Michael Clarke | YMAA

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Michael Clarke

Michael Clarke, Kyoshi 8th dan. Born in Dublin, Ireland, in May 1955, Michael moved to Manchester, England with his family in 1958. There he grew up enjoying a very happy, but financially deprived, childhood. At the younger end of six children he came to understand early on, that life was tough, it wasn't always fair, but it was always worth living. His official schooling was 'basic' and he completed the mandatory ten years required by law, but left school at the earliest opportunity, shortly after his fifteenth birthday, little realising at the time how the negative consequences of that decision would effect his entire life.

By the age of seventeen he was behind bars, a veteran street fighter serving a two-year sentence for occasioning grievous bodily harm on one of his three opponents, this, at the end of a long line of court appearances on matters relating to violent behaviour on the streets of his hometown. Turning eighteen, considered adulthood in Great Britain, behind the walls of one of England's most notorious prisons 'Strangeways', was a wake up call that began his climb off the bottom. Released back in to society on parole in December 1973, he began training in karate, with the permission of his parole officer, in January 1974. The discipline of the training and focus on self-reliance proved to be a powerful attraction, and his propensity for aggressive behaviour was slowly turned inwards where it was aimed squarely at the negative aspects of his own character. With the guidance from four generous sensei over the past thirty-five years, and many occasional teachers, Michael turned his life around.

After a ten years of training in the Japanese system of Tani-ha Shito-ryu (Shukokai), during which he represented England for two years in both kata and kumite competition, he travelled to Okinawa for the first time in 1984, in search of the more traditional training methods that seemed to exist only on karate's island home. There he was accepted in to the dojo of the famed Morio Higaonna sensei, his education in Goju-ryu karate had begun. In 1992 he entered the Jundokan dojo of Eiichi Miyazato sensei, the dojo where Higaonna sensei himself had learnt karate, and became a student of the man who had received his instruction directly from the founder of goju-ryu: Chojun Miyagi. Six weeks before he passed away, in 1999, Miyazato sensei promoted Michael to 6th dan.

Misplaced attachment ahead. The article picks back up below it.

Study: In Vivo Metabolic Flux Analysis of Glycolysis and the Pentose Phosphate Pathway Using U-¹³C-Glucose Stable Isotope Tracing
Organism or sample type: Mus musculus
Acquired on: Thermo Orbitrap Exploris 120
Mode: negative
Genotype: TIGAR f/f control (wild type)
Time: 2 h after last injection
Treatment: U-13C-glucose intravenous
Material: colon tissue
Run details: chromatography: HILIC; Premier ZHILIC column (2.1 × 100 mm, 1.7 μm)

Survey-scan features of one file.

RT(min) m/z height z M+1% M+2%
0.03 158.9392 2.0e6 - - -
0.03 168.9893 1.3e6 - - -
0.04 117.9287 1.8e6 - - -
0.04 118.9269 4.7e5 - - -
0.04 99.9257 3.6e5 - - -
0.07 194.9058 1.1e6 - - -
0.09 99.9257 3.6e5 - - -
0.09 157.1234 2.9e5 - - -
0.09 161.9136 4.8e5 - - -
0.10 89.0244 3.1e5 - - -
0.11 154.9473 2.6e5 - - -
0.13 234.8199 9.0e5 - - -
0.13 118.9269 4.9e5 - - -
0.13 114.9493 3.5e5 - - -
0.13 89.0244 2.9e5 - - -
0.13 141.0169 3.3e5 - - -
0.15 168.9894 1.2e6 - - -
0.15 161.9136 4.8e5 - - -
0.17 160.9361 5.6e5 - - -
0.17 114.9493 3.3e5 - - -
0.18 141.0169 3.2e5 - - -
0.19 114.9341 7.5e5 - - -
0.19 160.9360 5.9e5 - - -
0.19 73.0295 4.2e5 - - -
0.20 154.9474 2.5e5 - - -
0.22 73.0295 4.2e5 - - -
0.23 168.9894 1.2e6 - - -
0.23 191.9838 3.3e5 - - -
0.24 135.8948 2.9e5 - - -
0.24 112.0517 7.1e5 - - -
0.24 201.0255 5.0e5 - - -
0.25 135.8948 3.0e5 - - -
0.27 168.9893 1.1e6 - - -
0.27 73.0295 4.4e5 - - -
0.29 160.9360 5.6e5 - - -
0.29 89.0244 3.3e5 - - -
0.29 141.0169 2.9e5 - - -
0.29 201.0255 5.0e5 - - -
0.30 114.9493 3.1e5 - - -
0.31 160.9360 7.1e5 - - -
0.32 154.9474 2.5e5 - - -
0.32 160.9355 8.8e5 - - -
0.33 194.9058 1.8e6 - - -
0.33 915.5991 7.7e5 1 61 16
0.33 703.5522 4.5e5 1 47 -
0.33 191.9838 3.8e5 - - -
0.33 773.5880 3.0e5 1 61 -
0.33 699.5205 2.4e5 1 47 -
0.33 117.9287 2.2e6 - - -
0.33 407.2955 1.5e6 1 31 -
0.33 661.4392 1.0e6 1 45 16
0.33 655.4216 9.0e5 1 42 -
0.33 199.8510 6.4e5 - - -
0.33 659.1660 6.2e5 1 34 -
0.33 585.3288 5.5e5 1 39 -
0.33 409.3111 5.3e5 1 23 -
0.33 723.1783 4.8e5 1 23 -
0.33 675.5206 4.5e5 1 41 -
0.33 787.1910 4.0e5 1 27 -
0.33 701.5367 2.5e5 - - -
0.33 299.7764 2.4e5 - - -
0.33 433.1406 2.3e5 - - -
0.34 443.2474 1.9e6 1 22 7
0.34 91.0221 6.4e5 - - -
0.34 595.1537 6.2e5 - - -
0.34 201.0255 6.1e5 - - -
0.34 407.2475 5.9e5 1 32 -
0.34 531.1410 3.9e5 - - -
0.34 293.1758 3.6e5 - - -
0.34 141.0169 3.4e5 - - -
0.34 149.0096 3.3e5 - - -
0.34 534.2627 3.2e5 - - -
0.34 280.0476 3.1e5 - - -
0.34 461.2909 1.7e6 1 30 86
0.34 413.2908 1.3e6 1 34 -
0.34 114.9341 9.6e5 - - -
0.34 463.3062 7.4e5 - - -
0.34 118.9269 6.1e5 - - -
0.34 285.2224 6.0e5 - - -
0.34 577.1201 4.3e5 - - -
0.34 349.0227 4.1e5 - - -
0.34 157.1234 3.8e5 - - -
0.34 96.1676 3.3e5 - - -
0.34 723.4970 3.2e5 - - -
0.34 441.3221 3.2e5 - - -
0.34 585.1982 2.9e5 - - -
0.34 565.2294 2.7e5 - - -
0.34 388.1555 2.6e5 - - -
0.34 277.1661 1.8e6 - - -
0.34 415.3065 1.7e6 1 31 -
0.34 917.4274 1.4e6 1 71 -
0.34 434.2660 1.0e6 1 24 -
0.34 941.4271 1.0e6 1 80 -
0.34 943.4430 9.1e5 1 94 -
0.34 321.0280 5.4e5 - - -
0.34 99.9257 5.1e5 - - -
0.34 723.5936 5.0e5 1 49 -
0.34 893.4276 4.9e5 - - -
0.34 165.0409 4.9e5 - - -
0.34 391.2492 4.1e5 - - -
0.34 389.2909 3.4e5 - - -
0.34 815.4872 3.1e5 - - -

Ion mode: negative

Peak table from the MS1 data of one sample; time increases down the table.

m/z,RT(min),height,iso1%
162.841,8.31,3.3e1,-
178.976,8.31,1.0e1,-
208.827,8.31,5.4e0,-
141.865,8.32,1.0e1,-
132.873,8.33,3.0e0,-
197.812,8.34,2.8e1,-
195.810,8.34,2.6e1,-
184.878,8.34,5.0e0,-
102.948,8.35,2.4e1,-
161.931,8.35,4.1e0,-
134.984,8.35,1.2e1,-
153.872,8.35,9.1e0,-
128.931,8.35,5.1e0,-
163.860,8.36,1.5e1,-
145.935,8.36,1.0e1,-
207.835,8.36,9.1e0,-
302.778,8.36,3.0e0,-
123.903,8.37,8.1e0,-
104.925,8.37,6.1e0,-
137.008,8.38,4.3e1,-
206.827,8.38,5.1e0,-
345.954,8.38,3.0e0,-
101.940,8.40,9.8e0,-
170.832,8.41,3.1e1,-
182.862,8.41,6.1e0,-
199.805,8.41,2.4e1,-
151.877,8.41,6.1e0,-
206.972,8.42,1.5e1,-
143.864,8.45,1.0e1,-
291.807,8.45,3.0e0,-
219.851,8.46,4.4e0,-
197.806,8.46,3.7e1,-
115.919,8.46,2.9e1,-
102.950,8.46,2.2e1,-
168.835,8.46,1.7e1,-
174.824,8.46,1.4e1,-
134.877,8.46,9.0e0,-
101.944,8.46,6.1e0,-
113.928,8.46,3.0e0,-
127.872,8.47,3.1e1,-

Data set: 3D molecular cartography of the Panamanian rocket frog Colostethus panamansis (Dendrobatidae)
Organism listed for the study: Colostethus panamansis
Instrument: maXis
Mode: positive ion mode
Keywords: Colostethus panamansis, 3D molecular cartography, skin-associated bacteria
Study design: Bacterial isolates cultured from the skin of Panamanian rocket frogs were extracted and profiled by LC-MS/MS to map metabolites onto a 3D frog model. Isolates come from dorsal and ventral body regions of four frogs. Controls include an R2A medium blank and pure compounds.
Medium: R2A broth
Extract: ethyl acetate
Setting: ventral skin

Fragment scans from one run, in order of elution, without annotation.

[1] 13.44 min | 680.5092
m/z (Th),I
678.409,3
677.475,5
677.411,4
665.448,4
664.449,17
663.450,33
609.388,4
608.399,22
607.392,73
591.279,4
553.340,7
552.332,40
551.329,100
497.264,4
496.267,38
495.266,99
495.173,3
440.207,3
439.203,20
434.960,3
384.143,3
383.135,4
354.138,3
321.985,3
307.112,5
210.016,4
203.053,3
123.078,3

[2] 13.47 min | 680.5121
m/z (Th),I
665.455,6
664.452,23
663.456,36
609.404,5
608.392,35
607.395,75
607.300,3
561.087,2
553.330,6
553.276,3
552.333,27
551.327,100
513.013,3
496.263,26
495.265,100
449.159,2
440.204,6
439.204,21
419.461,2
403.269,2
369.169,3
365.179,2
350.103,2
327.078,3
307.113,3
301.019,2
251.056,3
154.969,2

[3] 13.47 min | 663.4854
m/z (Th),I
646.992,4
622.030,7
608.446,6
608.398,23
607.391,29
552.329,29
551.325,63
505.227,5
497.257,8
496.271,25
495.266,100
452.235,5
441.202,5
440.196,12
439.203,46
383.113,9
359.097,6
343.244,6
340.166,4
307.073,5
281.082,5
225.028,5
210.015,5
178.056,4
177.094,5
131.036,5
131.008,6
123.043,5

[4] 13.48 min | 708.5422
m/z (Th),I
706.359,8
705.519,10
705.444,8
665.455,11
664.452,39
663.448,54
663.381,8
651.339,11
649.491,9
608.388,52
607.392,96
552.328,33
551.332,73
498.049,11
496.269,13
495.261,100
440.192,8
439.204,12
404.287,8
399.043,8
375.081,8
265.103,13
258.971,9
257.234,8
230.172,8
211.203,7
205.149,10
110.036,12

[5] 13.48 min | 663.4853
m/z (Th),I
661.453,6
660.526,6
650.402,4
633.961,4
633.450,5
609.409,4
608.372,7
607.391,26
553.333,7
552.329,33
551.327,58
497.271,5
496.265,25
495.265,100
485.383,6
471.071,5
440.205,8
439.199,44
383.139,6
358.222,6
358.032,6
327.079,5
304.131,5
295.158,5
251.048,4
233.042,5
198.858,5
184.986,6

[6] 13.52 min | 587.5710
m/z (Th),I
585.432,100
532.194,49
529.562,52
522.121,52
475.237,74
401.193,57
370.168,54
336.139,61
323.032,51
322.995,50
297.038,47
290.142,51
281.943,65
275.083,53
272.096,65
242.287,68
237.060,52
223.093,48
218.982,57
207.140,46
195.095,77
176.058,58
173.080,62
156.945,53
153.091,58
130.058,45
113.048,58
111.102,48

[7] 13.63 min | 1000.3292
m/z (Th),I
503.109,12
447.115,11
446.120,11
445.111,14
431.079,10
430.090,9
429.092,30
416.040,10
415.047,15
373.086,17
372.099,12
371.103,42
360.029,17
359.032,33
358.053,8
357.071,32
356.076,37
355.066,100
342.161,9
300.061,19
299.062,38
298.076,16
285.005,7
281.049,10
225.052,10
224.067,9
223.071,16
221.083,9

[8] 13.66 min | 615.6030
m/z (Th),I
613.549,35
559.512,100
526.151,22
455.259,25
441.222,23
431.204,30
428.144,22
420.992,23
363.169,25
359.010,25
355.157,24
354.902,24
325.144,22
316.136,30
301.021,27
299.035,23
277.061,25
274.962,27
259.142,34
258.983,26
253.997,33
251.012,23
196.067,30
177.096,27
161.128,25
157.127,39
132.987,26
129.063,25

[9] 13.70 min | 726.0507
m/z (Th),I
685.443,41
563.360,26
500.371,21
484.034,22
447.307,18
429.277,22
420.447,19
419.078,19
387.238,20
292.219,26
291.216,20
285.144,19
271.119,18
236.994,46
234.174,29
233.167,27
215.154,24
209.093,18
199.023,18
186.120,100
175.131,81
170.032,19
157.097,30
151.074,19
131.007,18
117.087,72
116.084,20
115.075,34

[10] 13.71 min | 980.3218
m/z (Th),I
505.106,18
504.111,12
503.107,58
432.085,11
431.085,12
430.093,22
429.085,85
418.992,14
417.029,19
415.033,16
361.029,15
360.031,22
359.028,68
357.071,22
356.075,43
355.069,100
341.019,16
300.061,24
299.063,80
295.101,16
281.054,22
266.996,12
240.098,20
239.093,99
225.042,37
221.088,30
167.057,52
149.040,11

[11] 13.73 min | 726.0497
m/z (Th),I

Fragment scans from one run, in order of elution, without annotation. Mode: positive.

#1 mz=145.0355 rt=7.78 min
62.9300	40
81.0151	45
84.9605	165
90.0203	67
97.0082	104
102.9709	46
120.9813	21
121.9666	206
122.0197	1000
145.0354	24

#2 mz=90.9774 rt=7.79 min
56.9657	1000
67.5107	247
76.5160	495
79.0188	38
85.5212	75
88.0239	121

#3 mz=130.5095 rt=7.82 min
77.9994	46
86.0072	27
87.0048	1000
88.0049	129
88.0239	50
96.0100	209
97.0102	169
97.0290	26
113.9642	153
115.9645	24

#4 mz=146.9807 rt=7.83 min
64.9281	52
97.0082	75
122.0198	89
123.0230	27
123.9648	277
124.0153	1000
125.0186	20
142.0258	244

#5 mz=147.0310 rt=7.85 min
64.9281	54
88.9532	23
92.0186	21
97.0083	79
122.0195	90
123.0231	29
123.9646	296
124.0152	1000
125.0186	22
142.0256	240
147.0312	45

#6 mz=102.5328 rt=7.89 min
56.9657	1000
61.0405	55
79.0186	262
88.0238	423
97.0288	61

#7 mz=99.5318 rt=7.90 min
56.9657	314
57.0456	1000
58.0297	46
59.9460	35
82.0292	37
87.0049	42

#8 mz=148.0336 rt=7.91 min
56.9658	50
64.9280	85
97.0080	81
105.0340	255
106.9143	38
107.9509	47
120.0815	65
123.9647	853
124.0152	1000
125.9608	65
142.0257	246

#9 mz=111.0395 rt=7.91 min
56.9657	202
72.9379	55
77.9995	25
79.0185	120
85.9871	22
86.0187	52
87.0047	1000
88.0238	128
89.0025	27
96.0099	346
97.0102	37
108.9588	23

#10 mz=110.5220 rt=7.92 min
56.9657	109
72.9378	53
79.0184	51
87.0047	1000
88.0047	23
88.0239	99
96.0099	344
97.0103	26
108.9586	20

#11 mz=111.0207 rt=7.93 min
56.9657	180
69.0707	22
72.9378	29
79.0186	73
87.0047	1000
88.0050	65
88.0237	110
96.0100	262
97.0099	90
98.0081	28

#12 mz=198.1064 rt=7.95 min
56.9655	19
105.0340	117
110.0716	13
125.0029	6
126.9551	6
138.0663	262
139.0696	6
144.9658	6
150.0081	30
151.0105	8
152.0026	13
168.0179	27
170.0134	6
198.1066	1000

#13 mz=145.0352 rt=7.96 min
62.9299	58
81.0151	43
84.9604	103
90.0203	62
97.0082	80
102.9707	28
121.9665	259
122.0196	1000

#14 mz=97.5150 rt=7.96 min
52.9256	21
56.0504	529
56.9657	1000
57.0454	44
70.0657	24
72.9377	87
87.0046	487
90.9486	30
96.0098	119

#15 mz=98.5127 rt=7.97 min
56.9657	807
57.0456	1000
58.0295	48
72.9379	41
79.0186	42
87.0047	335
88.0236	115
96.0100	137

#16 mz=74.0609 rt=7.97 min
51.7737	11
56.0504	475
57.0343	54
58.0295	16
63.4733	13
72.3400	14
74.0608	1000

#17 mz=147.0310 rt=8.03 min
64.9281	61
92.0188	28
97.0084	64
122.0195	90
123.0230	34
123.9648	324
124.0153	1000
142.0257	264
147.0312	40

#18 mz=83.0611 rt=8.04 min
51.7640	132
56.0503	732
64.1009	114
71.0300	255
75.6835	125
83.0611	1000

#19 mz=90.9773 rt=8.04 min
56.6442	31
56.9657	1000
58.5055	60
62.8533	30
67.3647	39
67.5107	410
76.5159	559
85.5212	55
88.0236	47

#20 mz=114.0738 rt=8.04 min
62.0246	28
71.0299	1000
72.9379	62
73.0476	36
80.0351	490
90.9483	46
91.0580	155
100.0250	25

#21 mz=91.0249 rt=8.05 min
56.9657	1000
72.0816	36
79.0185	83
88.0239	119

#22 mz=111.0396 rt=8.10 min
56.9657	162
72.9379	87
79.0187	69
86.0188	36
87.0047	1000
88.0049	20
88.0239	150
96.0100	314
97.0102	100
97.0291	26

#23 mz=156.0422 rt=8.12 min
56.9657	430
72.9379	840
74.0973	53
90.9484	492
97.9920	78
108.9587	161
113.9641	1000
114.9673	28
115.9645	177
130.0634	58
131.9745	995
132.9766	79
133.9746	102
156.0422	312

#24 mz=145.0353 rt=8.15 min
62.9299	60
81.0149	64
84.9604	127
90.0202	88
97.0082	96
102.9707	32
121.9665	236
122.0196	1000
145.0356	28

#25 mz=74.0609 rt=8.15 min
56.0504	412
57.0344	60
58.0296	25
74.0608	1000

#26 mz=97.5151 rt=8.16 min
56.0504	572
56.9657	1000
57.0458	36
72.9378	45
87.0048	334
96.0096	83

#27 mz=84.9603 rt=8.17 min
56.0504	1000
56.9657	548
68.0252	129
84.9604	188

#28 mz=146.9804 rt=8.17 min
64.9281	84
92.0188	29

These days, Michael lives quietly with his wife Kathy, high on a hill over looking a bend in the river Tamar in Northern Tasmania. Surrounded by natural bush-land, he trains himself in karate and kobudo most mornings in the dojo attached to his home, and passes on what little he knows to a small group of students who gather three times a week for instruction. After twenty-five years, his magazine articles are still published regularly in Australia and England and read by people the world over, as are his three previous books; Roaring Silence, Budo Masters, and Small Steps Forward. During the summer months he frequently receives visitors to his dojo from around Australia and overseas.

Michael Clarke can be reached by email. shinseidokan @ bigpond.com

  1. Getting hit doesn't hurt (But love sometimes does)—Part 2, July 1, 2016
  2. Getting hit doesn't hurt (But love sometimes does), June 15, 2016
  3. Redemption: A Street Fighter's Path to Peace, May 16, 2016
  4. Interpreting The Kanji, June 2, 2015
  5. Gichin Funakoshi (1868–1957):  The Gentle Teacher of Shuri Te, December 1, 2014
  6. Fond Memories About Okinawan Cuisine, November 3, 2014
  7. Modern Trends: Reality-based Martial Arts, September 15, 2014
  8. Bunbu Ryo Do: The Way of The Karate Martial Scholar, March 10, 2014
  9. Difficult Research in Developing Karate—Part 2, November 11, 2013
  10. Difficult Research in Developing Karate—Part 1, November 4, 2013